When a scruffy 20-year-old turned up to a Perth Ford showroom to kick the tyres on a brand-new 1971 Ford Falcon GTHO Phase III, the dealer refused to let him test drive it.
Instead, Mike – then an apprentice chef – was given a test ride from the passenger seat.
“The dealer must have been keen to sell it, because he tried to scare the life out of me and show me how fast it was,” recalls Mike who, 50 years later, still owns this exact car (the sole photograph shared with CarAdvice is pictured below).
“It sounded awesome as we roared up the street. The sound of the V8 echoed off the buildings, but it felt like it was shaking them.”
As it turned out, Mike didn’t need much convincing to buy the 1971 Ford Falcon GTHO Phase III.
Once the dealer noticed Mike had driven to the dealership in an earlier Ford Falcon GTHO Phase II (pictured below), the sales staff knew Mike was serious – and, clearly, a good money saver.
After negotiating the $5250 purchase price and other dealer charges and on-road costs, Mike was forced to wait for a month before he could take delivery of his latest high-performance Ford.
Police – who vetted new vehicle registrations back in the day – said the car didn’t pass a decibel test.
A quieter, modified exhaust system with resonators was sent from Ford in Broadmeadows to Perth by air freight.
“The TAA stickers were still on the pipes when I picked up the car,” recalls Mike.
Speaking with CarAdvice almost 50 years after he took delivery of his Ford Falcon GTHO Phase III in September 1971, Mike revealed he never expected to keep the car this long.
“When I bought it, I thought I would drive it for a while and then buy the Phase IV whenever it came out,” said Mike, who has declined to share his surname for privacy reasons.
“But when the Phase IV was axed I just figured I might as well keep this one, and now it’s become a part of my life.”
While Mike’s Ford Falcon GTHO Phase III was used as a daily driver for the first six or seven years, it has been in storage for more than 40 of the past 50 years.
Mike used his Phase III as his wedding car in the 1970s and, decades later, the car was pulled out of storage and given a once-over so his two sons could also use the family Ford for their marriage ceremonies.
The odometer of Mike's car is showing 66,000 miles (106,000km) and the vehicle has never been restored.
The engine is original but the car has had a few sets of tyres and brakes over the years.
Mike has the original five-slot wheels – and red-wall tyres – but stores the car on the optional Globe alloys.
So would Mike ever sell his pride and joy?
“That’s a difficult one,” he told CarAdvice. “On the one hand I want my sons to have the car and share it. On the other hand, it’s probably worth quite a bit of money now, and it could end up being part of my retirement fund.”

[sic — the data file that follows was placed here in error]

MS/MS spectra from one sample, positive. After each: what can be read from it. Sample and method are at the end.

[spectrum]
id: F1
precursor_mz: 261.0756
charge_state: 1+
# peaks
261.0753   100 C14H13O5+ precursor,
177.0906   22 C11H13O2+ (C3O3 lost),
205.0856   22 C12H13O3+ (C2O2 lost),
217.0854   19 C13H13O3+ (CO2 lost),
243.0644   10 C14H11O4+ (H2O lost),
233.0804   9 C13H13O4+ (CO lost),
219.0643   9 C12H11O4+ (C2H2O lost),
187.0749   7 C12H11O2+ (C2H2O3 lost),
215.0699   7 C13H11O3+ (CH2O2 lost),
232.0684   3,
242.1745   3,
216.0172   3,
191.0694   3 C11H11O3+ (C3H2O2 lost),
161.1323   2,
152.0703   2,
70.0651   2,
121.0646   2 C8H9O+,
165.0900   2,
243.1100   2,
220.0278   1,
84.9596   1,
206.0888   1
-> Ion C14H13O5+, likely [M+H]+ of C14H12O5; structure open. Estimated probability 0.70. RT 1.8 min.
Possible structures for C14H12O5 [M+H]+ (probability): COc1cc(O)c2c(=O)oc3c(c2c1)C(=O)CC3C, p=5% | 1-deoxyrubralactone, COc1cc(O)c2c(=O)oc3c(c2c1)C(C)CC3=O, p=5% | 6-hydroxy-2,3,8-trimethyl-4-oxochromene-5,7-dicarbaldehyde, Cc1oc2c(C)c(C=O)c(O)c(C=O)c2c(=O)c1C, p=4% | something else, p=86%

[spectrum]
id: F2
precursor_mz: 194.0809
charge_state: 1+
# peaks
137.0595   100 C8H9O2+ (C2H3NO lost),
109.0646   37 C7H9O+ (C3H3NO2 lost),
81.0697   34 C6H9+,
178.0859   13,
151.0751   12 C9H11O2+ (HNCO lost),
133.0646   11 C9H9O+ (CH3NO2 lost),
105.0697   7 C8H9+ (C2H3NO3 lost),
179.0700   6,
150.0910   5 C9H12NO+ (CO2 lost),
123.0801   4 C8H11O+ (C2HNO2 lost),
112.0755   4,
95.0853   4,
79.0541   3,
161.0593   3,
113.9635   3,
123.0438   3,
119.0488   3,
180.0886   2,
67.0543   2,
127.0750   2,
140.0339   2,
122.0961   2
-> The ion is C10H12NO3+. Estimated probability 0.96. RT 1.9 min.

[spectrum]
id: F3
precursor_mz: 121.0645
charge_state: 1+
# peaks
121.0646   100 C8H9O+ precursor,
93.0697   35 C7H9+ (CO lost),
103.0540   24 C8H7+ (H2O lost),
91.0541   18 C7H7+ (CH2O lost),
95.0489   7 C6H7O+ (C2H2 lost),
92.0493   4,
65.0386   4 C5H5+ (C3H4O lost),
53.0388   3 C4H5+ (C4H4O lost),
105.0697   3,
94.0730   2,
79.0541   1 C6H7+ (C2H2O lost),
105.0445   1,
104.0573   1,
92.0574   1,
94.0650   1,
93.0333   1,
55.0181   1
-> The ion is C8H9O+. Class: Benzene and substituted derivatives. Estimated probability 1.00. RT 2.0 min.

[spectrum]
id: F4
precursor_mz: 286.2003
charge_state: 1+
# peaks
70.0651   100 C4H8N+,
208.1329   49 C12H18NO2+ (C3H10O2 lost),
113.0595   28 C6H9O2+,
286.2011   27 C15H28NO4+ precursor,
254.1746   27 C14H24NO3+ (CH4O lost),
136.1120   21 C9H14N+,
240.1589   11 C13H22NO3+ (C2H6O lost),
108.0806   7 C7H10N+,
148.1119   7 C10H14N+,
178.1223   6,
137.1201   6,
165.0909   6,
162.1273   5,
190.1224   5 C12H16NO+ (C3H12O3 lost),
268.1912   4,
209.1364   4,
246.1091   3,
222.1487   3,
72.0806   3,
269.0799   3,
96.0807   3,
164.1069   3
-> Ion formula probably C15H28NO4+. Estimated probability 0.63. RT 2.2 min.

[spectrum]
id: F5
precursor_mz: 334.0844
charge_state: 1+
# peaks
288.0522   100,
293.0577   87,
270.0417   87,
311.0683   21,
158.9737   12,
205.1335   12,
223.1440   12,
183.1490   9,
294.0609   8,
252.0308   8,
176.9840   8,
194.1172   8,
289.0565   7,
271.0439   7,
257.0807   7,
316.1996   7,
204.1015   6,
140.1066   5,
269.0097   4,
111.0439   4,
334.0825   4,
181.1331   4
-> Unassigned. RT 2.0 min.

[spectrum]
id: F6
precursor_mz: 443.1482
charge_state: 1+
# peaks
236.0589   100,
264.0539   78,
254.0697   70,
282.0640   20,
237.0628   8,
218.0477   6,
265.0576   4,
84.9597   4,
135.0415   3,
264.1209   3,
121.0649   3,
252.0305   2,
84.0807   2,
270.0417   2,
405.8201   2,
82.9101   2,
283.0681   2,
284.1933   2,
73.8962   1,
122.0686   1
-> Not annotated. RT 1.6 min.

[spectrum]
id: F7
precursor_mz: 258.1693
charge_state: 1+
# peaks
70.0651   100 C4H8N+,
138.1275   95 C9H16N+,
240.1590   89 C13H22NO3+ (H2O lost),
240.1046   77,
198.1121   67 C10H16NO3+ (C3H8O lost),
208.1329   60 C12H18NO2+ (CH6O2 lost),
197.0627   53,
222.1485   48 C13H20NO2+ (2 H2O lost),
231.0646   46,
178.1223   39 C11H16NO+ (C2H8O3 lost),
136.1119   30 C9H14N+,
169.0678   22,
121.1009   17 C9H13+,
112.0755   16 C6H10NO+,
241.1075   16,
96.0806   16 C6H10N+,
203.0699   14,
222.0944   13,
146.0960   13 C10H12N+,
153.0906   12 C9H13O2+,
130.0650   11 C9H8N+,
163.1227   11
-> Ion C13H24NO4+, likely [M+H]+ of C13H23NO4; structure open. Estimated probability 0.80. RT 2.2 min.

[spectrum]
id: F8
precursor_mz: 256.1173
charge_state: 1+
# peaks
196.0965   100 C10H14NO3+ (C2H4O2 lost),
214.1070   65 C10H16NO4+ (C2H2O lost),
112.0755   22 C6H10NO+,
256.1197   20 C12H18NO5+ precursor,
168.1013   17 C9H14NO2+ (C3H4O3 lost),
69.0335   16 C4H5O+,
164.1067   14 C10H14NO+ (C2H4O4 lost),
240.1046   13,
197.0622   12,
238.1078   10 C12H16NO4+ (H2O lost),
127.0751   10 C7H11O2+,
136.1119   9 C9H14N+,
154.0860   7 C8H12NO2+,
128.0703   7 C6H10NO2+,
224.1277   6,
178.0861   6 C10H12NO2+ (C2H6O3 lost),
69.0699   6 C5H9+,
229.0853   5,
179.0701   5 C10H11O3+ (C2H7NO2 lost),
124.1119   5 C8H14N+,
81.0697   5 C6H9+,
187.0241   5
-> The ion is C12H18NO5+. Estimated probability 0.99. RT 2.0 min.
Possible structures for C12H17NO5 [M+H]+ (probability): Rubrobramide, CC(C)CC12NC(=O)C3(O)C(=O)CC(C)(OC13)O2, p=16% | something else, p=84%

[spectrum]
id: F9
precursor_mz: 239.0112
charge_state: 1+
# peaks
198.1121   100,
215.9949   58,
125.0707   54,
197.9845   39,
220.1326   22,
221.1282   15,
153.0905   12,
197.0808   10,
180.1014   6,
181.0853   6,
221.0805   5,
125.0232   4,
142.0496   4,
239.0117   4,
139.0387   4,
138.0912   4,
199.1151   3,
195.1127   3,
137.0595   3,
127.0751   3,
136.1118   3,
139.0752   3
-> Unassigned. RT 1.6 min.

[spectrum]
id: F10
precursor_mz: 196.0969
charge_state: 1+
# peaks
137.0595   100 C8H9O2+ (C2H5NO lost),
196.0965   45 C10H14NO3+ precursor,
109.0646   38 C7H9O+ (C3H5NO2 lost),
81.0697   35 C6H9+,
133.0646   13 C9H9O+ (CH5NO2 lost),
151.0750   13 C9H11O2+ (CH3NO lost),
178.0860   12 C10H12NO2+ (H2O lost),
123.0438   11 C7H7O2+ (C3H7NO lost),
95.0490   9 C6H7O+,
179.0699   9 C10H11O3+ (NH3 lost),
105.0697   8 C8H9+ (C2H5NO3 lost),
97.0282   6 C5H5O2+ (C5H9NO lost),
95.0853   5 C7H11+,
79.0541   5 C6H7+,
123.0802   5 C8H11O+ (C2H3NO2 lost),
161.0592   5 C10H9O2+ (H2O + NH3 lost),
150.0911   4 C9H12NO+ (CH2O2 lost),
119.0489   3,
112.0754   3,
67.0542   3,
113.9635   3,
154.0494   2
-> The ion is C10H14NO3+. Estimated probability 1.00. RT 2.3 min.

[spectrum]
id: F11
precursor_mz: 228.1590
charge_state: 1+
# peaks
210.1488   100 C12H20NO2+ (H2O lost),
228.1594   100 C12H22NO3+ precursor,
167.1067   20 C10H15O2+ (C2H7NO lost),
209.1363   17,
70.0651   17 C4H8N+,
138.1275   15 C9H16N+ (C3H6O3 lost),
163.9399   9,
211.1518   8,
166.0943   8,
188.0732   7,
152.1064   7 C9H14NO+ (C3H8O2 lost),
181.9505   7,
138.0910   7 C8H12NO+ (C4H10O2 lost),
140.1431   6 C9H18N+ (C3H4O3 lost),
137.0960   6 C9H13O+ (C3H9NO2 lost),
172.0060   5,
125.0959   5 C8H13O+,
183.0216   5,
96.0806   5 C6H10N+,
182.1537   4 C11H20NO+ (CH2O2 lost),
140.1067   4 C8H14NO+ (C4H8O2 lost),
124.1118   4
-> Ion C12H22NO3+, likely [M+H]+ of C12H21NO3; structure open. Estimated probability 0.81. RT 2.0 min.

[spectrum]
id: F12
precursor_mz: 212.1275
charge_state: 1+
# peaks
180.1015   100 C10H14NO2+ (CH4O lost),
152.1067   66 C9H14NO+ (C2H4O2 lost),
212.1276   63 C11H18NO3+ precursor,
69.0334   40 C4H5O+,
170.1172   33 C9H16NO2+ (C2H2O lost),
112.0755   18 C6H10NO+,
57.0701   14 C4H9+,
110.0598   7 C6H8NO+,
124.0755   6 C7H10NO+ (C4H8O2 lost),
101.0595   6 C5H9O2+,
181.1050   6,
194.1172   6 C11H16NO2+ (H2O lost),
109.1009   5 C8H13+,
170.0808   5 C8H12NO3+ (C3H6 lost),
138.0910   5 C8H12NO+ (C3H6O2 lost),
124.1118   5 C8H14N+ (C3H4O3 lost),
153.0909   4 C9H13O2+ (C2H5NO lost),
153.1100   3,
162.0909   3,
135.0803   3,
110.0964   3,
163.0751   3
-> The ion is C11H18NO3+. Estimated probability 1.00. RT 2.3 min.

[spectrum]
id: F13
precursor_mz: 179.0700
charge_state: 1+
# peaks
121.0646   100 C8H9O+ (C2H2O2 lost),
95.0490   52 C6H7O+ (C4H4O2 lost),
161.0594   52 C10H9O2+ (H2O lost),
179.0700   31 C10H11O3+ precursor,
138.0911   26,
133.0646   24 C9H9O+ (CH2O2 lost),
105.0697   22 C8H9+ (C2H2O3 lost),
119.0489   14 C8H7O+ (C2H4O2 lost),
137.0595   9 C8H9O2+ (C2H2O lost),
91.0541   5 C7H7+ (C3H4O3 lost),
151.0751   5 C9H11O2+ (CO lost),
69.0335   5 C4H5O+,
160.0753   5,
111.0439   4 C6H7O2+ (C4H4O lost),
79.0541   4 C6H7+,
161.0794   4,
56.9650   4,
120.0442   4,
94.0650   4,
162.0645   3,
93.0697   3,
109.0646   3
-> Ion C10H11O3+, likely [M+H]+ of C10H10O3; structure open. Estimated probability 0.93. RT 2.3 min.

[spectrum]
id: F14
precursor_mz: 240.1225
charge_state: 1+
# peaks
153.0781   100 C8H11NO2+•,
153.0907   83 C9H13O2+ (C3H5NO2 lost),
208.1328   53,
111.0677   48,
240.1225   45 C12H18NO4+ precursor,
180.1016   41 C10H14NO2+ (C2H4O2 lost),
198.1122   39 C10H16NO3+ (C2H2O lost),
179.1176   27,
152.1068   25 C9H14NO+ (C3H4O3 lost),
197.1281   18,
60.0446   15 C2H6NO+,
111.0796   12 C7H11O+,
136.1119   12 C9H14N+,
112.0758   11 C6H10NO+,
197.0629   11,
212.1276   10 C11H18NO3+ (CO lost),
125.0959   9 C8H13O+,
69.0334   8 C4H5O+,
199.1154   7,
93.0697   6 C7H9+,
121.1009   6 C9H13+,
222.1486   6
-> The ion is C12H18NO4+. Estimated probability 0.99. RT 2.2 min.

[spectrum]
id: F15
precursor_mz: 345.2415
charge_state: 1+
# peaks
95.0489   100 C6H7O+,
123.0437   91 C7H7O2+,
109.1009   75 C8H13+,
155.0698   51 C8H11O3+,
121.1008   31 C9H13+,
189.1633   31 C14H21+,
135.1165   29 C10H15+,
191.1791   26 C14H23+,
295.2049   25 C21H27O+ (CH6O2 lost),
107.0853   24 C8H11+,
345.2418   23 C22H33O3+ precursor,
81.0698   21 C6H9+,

Mike says his sons are “afraid” of driving the car, but not because of the sheer power of the 351 V8.
“They said to me ‘it’s your windfall, you’ve locked it away all these years, you should get any money that comes from it’,” said Mike.
“They’re concerned about what it’s worth now. So they’re afraid if they drive it, something could happen to it. I don't think they want that responsibility.”
When asked if he would sell the car if someone offered him decent money today, Mike said: “Eventually, yeah. But I’m not in a hurry. I’m still very much attached to it.”
The one-owner 1971 Ford Falcon GTHO Phase III (pictured in white near the top of this story, other images have been used for illustrative purposes) was unearthed by automotive historian Ross Vasse who has been researching Ford Falcon GT cars for the better part of 30 years and is a collector himself.
Mr Vasse has put his life’s work into a detailed register of every 1971 Ford Falcon GTHO Phase III built and, with Ford’s help and support from the Falcon GT community, has documented the colours and options of each example ever made, as well as the unique stories that accompany individual cars.
Based on his extensive research conducted over three decades Mr Vasse believes Mike’s car is the only one-owner example of a 1971 Ford Falcon GTHO Phase III left in existence.
“There are unfounded rumours of one or two other one-owner examples, but they have never been substantiated,” Mr Vasse told CarAdvice.
“Many of the other claimed one-owner cars were found to have had very long-term ownership, but they were not the first owner. I’ve left no stone unturned in seeking the facts,” said Mr Vasse.
In the meantime, orders for the 1971 Ford Falcon GTHO Phase III Register (pictured below) are about to close.
After the first three volumes sold out, orders for the final Blue Edition will come to a close on 30 June 2021.
“The official cut-off date for the 1971 Falcon GTHO Phase III book will end on 30 June 2021,” said Mr Vasse.
“After this, this book will become unobtainable – the title no longer available and we will print no more. This is not a John Farnham farewell tour. There will be no encore.”
For more information about the 1971 Ford Falcon GTHO Phase III Register, click here.